During his speech, Erdogan singled out the iPhone as a notable American import.
The announcement came in his address to a symposium organized by the Foundation for Political, Economic and Social Research (SETA) on the 17th foundation anniversary of the ruling Justice and Development (AK) Party.
Turkey's president appeared to escalate a dispute with the United States that has helped foment a Turkish currency crisis, claiming Tuesday that his country will boycott US-made electronic goods. "If they have iPhones, there is Samsung on the other side, and we have our own Vestel here", he said, referring to the Turkish electronics company, whose shares rose five percent.
Melike Turkes, a mother-of-three shopping in central Ankara, said she was anxious about how the lira's fall could affect the cost of her weekly groceries. But "thanks to God, our economy is functioning like clockwork", he maintained.
Turkey is especially exposed, where non-bank borrowers - a broad group including government, households and most corporations - held US$195-billion in debt denominated in USA dollars at the end of previous year, "or a stunning 23 per cent of [gross domestic product]", according to National Bank Financial.
The growing interconnectedness of the world economy means that the recent sharp decline in the value of the lira poses risks for other fragile emerging market economies, which in turn pose risks for the developed world.
He added that the industry aimed to cut the current account deficit in half this year. This difference between import and export of goods and services has been filled through external borrowing in foreign currency. Earlier this week it was reported that Erdogan has accused the United States of stabbing them in the back. Turkish economy's body is solid. And there are already signs that it's dragging down markets in Asia.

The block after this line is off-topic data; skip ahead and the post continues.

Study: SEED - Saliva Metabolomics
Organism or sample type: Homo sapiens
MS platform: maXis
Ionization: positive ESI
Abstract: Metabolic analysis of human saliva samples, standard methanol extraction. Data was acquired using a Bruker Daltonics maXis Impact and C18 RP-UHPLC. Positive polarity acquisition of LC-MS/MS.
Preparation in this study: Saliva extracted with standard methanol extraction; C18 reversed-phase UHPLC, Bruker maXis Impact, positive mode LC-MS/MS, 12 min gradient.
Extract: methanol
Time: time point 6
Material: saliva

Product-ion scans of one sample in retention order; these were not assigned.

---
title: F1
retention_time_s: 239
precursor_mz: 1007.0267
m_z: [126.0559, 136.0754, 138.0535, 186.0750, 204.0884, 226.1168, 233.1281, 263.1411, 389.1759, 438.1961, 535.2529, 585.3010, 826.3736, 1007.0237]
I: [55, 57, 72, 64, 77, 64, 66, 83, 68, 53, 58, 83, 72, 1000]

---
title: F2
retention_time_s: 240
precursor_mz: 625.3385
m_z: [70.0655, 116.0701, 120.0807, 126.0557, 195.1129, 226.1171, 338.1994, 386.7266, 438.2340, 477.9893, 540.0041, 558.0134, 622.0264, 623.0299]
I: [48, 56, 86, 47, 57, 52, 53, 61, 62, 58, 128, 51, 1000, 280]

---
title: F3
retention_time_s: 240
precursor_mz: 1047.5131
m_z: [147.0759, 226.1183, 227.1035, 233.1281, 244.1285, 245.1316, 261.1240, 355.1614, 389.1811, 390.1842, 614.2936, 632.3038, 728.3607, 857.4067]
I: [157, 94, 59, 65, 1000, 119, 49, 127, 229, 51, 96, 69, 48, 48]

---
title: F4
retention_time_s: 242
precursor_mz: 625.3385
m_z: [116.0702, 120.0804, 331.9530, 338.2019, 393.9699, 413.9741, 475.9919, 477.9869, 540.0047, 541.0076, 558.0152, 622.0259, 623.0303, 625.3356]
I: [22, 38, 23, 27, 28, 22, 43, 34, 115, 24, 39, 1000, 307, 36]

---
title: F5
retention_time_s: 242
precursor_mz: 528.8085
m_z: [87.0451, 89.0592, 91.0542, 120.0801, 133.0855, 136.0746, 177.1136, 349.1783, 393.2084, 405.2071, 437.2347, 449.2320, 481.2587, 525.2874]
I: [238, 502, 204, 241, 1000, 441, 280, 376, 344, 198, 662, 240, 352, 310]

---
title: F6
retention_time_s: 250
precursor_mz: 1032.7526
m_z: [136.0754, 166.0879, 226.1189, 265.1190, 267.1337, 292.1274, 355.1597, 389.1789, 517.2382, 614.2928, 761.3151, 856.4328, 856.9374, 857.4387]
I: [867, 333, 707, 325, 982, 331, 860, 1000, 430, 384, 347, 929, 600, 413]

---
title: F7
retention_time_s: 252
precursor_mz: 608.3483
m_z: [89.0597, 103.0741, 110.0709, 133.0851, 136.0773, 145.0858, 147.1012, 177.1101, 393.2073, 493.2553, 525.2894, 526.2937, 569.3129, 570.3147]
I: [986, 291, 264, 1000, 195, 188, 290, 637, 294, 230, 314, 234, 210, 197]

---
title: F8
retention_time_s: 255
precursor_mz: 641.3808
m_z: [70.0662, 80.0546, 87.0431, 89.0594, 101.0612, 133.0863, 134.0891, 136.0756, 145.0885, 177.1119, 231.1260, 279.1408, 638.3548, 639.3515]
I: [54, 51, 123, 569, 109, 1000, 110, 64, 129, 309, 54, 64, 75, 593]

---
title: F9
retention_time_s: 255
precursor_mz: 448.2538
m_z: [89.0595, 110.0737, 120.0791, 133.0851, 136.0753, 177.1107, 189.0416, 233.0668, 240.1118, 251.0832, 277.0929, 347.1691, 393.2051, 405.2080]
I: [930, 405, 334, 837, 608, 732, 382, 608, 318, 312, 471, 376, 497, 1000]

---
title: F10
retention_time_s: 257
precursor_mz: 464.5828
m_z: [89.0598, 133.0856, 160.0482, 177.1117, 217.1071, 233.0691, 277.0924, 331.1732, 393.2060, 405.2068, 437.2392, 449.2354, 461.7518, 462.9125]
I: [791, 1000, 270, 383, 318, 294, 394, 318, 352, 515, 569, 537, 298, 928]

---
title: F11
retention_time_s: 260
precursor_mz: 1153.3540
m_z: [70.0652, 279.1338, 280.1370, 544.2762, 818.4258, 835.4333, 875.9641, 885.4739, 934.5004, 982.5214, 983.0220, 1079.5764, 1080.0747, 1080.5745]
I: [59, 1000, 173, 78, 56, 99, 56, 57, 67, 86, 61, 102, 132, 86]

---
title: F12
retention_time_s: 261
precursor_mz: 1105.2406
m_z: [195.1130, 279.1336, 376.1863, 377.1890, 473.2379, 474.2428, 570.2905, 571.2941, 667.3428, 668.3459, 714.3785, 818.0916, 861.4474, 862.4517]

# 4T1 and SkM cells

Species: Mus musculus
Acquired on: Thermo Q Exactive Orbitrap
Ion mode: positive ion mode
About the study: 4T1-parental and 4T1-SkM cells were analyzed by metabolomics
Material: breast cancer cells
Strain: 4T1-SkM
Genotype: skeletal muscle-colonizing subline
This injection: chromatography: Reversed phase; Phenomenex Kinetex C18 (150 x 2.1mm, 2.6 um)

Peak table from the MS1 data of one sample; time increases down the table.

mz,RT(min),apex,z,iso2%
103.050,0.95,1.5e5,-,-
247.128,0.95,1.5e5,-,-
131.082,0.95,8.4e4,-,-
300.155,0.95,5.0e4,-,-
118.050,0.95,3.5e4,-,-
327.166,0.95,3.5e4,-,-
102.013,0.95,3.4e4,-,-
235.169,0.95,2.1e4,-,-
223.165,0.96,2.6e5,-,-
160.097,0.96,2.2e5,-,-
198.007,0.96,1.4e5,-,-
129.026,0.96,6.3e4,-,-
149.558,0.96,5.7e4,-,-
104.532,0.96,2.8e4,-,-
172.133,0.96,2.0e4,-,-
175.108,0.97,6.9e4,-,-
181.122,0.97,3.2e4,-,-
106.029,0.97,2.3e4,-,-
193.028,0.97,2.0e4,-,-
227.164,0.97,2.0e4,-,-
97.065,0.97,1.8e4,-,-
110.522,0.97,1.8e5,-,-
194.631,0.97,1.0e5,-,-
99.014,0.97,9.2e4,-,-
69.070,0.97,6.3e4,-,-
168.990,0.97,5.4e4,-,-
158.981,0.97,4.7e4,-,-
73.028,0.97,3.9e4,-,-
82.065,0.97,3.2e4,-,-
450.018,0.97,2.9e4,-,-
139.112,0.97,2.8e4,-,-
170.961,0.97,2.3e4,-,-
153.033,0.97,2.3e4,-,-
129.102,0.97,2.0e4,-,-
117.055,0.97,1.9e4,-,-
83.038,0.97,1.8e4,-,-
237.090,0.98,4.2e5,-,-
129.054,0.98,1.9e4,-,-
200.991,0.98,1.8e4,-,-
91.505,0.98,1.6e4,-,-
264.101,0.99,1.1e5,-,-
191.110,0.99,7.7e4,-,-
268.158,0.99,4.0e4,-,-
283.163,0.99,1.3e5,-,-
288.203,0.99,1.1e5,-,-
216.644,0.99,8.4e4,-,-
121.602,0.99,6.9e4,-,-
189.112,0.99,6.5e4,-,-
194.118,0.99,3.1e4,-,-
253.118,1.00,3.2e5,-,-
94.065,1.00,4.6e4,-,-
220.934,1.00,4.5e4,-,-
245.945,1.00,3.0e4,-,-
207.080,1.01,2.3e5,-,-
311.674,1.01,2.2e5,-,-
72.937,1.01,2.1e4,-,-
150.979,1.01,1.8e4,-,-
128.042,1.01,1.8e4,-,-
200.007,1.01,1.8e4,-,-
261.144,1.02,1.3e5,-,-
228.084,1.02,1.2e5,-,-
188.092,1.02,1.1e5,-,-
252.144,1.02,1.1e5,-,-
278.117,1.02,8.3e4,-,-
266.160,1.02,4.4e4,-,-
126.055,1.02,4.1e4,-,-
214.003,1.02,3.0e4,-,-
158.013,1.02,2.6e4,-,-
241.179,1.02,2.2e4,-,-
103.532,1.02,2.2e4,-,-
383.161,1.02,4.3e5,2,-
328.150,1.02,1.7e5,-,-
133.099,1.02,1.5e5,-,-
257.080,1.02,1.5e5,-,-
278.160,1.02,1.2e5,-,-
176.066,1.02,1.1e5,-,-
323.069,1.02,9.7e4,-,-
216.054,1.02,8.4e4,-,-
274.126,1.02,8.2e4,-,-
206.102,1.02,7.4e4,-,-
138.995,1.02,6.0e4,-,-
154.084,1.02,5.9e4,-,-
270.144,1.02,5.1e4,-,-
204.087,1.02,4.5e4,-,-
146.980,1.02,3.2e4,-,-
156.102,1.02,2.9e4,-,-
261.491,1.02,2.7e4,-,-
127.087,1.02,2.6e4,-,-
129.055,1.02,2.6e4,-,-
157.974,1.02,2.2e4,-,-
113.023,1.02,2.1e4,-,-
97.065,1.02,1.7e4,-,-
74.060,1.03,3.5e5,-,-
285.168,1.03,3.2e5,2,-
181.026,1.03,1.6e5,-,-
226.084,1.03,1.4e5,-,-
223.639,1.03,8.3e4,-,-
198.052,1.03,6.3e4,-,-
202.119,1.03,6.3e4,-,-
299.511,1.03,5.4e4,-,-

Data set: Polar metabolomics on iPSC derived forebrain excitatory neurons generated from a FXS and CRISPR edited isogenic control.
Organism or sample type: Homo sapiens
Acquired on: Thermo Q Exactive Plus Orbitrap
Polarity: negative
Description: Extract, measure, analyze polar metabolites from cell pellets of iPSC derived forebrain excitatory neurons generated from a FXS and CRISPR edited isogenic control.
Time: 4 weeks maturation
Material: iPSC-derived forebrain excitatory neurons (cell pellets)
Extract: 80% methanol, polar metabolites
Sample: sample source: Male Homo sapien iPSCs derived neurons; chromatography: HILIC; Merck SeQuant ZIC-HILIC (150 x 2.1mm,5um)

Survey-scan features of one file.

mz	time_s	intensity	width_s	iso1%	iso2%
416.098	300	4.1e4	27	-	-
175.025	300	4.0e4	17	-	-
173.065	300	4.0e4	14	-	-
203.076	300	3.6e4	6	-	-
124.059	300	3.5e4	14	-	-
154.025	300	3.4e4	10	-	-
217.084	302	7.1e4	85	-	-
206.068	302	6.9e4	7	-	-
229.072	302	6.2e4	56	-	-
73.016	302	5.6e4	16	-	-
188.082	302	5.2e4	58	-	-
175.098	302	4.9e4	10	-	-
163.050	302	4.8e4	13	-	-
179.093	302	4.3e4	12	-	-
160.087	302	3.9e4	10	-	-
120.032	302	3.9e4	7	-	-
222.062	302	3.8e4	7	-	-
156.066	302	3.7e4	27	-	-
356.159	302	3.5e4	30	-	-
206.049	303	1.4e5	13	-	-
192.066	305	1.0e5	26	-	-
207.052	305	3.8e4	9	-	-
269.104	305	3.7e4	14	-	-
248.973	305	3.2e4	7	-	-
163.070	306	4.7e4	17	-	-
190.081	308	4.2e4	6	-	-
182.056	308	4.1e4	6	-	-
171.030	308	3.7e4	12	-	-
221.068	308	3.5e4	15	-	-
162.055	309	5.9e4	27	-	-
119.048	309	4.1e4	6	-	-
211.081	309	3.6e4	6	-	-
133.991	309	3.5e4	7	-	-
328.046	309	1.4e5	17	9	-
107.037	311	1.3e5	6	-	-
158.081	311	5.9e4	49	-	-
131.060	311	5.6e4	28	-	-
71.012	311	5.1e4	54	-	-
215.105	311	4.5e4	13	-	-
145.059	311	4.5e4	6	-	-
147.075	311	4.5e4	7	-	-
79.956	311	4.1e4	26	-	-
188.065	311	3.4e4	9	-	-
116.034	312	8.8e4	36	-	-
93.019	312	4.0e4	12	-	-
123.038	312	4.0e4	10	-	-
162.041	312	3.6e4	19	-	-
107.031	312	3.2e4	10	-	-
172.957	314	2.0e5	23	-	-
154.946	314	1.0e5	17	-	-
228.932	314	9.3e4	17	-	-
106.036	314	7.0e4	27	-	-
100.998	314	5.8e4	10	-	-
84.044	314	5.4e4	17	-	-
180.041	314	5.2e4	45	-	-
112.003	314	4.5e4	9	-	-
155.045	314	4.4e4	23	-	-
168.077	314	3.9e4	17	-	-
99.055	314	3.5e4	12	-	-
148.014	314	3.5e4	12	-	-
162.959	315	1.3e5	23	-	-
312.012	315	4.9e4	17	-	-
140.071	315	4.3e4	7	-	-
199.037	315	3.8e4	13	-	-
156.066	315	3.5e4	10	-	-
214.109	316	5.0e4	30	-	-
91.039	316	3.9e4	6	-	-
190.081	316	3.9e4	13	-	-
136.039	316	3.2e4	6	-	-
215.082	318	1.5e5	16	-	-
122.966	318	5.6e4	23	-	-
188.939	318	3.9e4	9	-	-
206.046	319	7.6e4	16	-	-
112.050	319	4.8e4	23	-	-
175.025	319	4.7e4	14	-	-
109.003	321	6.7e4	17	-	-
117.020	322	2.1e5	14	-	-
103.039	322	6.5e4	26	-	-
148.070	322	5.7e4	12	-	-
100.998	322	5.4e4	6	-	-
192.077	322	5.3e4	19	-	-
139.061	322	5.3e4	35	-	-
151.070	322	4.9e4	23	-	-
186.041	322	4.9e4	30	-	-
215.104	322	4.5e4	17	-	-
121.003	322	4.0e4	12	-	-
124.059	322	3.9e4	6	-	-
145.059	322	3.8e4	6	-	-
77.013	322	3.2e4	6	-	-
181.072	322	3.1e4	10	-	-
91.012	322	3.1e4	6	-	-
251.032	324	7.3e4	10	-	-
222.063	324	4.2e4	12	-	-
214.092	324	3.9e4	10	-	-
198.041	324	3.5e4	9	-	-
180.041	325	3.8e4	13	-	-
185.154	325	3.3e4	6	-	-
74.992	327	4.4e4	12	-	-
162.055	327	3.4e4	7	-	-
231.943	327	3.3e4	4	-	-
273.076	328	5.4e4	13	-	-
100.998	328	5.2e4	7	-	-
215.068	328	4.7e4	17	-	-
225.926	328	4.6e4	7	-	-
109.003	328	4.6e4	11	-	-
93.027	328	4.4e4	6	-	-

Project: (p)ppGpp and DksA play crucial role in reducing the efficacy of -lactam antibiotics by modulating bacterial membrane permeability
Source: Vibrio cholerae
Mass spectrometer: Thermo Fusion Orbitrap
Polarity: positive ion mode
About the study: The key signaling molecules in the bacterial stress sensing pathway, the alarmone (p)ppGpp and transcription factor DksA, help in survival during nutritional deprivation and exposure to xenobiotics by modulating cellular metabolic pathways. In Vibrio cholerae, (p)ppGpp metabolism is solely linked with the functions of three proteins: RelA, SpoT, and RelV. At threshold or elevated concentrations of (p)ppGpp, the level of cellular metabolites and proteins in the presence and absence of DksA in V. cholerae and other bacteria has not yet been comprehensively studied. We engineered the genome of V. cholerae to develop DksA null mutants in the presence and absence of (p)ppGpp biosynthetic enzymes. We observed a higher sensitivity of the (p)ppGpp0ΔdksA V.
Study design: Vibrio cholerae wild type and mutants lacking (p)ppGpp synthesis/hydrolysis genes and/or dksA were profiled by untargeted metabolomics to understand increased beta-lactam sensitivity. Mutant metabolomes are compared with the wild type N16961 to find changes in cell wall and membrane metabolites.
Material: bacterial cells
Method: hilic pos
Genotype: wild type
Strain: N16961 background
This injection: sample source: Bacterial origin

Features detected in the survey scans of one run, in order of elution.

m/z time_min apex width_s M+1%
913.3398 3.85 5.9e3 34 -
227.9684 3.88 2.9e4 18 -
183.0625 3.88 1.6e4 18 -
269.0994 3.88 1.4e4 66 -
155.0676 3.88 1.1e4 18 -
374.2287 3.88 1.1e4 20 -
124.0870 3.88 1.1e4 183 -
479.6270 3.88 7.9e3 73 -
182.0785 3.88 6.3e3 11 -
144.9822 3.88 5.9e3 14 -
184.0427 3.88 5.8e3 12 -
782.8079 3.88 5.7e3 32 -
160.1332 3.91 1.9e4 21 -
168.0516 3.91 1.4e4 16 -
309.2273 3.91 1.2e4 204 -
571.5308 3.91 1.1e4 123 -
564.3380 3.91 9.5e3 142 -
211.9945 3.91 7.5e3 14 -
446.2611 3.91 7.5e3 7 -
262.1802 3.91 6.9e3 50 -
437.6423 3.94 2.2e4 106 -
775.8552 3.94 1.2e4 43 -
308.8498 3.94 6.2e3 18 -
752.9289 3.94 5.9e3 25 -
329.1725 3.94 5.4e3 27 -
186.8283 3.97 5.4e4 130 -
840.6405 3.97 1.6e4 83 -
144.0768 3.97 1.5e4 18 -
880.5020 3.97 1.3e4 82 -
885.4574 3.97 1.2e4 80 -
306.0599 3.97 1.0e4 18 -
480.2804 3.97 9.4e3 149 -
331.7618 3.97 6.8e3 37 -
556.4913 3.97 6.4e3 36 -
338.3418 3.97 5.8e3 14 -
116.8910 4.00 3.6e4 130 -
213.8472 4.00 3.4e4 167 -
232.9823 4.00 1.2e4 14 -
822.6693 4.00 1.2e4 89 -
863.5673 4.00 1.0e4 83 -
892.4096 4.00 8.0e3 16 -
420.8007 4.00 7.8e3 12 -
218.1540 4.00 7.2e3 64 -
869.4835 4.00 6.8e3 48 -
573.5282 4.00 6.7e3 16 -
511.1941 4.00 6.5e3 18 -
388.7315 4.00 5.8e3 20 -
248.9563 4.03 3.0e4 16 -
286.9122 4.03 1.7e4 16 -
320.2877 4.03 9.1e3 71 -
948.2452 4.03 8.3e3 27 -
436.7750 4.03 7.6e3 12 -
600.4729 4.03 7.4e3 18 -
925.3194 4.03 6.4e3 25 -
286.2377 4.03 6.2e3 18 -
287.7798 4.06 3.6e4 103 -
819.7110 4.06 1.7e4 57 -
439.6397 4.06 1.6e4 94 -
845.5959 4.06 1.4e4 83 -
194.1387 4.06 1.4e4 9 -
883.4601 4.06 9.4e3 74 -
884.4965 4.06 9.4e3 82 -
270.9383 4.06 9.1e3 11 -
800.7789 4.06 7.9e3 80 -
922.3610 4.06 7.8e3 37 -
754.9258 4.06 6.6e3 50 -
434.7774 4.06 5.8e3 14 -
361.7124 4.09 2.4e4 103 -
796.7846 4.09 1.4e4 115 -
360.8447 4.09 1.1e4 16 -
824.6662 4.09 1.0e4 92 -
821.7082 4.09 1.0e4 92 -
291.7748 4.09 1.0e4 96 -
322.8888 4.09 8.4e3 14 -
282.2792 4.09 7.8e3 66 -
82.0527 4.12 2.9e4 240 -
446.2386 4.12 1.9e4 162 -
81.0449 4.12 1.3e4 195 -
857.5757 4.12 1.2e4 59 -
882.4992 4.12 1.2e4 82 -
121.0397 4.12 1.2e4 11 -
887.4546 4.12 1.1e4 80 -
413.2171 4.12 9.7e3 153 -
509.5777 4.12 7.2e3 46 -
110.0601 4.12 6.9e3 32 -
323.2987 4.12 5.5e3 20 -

Speculators, sensing an opportunity to make a quick profit, have piled into the market, "shorting" the lira and the Turkish stock market, that is, betting that they will fall further.
The dispute between the North Atlantic Treaty Organisation allies - brought to a new intensity by Turkey's holding of an American pastor for two years - has raised questions over the future of their partnership and fanned fears of a looming economic crisis in Turkey.
The American pastor at the centre of the spiralling diplomatic row between the USA and Turkey has launched a new bid for freedom 22 months after he was detained on terror-related charges.
The Turkish envoy conveyed the message the pressure and threats would only lead to a "chaos" in relations which could only improve after Washington abandons the language of "threats", Cavusoglu said. The country's local currency, the lira, has since plummeted in value.
The imprisonment of U.S. pastor Andrew Brunson has weighed heavily on relations, leading to a series of escalations.
Andrew Brunson is an American pastor who has been detained in Turkey for nearly two years since October 7, 2016.
Turkey's Treasury and Finance Minister Berat Albayrak has said Ankara will continue taking steps within the rules of the free market. Erdogan's authoritarian hand has distanced the country from traditional Western allies and hit confidence.
However, there was no indication that interest rates would be raised to curb inflation and cool the overheated economy.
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